How To Fix A Pageant is a New York Times Presents documentary that takes a look at allegations that the Miss USA Pageant’s 2022 winner, Texas’ R’Bonney Gabriel, was predetermined before the pageant took place. There are also allegations that Max Sebrechts, a vice president of the pageant and the husband of then-owner Crystle Stewart, sexually harassed multiple contestants.
The Gist: Through interviews with multiple contestants, reporters from the New York Times and Insider, pageant experts and Stewart, director Nicole Rittenmeyer gives a quick history of the Miss USA and Miss Universe pageants, which were created by a swimsuit sponsor of the Miss America pageant when the 1950 winner refused to do appearances in swimsuits. The documentary also goes over how the pageant has lost relevancy over the past number of years, with television audiences falling to under a million viewers.
There is also some explanation of the structure of the Miss Universe/Miss USA organization, which explains how Stewart, a former winner who never owned a state pageant franchise before, became the first person to be awarded the MUSA franchise after it was spun off of the Miss Universe organization. Her goal was to reform the pageant for the 2020s and affirm it as an organization that puts women first.
But contestants like Grace Lange, Faith Porter and Taylor Hill, as well as the others that posted objections on TikTok and other social media platforms, claim that the organization was rife with conflicts of interest, including Stewart’s pageant prep organization being a main sponsor of the pageant. A video featuring Gabriel, shot before the contest but posted after she won, promoting one of the sponsor resorts, raised suspicion that the results were fixed. Another suspicious factor was that the accounting firm, EY, that usually tabulated the votes was not mentioned on the 2022 broadcast. No one thought that Gabriel herself was in on the fix, but the optics in general weren’t good.
Then there was the harassment charges against Sebrechts, punctuated with an incident Hill describes where he invited himself into her hotel room during the 2021 contest’s weekend in Tulsa. Sebrechts resigned from his position and Stewart, who gave up her directorship of MUSA this past August, called those incidents “unfortunate.”
What Movies Will It Remind You Of?: The tenor of How To Fix A Pageant reminded us of the A&E docuseries Secrets of Miss America.
Performance Worth Watching: We give Stewart all the credit in the world for sitting for an interview and facing all of Rittenmeyer’s tough questions. Her responses, however, left a lot to be desired, with explanations for all of the allegations that sounded a bit, as our daughter might say, “sus”.
Memorable Dialogue: Hill’s suspicion of Sebrechts when he invites her up to his suite — his first attempt to get her alone — is pretty funny. He says the suite has spectacular views, and she says incredulously, “Of the Tulsa River? Which was dried up at the time?”
Sex and Skin: None, aside from Hill’s description of Sebrechts’ clumsy harassment.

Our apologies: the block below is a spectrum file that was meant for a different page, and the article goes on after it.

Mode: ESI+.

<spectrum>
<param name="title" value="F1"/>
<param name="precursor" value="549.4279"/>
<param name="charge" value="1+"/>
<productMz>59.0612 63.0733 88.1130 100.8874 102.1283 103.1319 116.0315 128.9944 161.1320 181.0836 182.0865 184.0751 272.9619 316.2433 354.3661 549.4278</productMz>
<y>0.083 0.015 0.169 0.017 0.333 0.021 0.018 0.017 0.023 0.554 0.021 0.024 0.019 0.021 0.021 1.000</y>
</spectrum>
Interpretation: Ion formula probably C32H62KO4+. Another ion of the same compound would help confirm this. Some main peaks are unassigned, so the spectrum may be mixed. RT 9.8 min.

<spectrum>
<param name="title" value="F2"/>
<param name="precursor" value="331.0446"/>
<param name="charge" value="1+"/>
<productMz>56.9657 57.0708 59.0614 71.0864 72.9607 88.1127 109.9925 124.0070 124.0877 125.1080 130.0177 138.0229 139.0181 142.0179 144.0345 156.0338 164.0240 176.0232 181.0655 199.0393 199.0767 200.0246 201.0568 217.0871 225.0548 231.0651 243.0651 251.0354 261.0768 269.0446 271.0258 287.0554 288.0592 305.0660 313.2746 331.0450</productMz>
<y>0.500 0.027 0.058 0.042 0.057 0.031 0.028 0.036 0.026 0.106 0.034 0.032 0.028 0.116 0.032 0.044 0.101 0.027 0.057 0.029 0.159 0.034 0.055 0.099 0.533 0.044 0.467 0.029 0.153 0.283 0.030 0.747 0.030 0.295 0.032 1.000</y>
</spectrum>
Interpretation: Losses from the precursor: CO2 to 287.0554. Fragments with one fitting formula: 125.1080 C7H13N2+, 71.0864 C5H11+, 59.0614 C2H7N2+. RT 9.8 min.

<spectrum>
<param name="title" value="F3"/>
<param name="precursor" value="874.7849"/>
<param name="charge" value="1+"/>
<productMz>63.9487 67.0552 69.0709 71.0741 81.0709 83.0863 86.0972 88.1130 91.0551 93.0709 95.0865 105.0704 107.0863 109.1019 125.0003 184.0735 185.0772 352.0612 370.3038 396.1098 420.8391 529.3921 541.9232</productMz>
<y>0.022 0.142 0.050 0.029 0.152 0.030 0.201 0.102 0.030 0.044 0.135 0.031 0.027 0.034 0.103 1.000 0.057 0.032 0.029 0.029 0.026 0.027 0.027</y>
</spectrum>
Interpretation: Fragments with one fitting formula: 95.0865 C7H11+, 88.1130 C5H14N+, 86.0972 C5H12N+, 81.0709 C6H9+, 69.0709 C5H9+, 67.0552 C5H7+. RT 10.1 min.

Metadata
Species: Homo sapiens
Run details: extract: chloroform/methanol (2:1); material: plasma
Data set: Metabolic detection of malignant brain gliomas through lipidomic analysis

Our Take: It seems that How To Fix A Pageant is more about one definition of “fix” than the other. During its 48-minute runtime, it concentrates on the allegations that the 2022 contest was rigged, though much of what that part of the episode consists of is an exercise in “she said/she-said”, with the contestants and the journalists that are interviewed putting together the evidence they saw, and what happened when they brought up their concerns to Stewart and then to the Miss Universe organization. As suggested by the segment where Stewart is interviewed, there is no acknowledgement that a fix could even be construed from what the contestants brought up.
The allegations against Sebrechts also get a lot of time, and that seemed to be a more concrete response from Stewart. And while Hill’s description of how he insinuated himself into her hotel room was pretty creepy, and it spurred her to find out about other incidents where he did something similar, hearing from more former contestants would have made this aspect of the episode even more solid.
It’s the other definition of “fix” that we wish we heard more about. There is some talk in the beginning of the episode about the relevance of the pageant, but besides spinning MUSA off to Stewart, there didn’t seem to be a lot of information about how the organization is trying to “fix” the pageant to make it more relevant. There is some information about the new owner of Miss Universe, Anne Jakkapong Jakrajutatip, and what her goals are for remaking the entire structure of the organization, but any information on reforms and fixes to Miss Universe and MUSA takes a distant back seat to the allegations, both of which didn’t have particularly satisfying resolutions.
Our Call: STREAM IT. There’s enough information in How To Fix A Pageant to make the episode worth your while to watch. It’s just one of those cases where just a little bit more time would yield a much more satisfying documentary.
Joel Keller (@joelkeller) writes about food, entertainment, parenting and tech, but he doesn’t kid himself: he’s a TV junkie. His writing has appeared in the New York Times, Slate, Salon, RollingStone.com, VanityFair.com, Fast Company and elsewhere.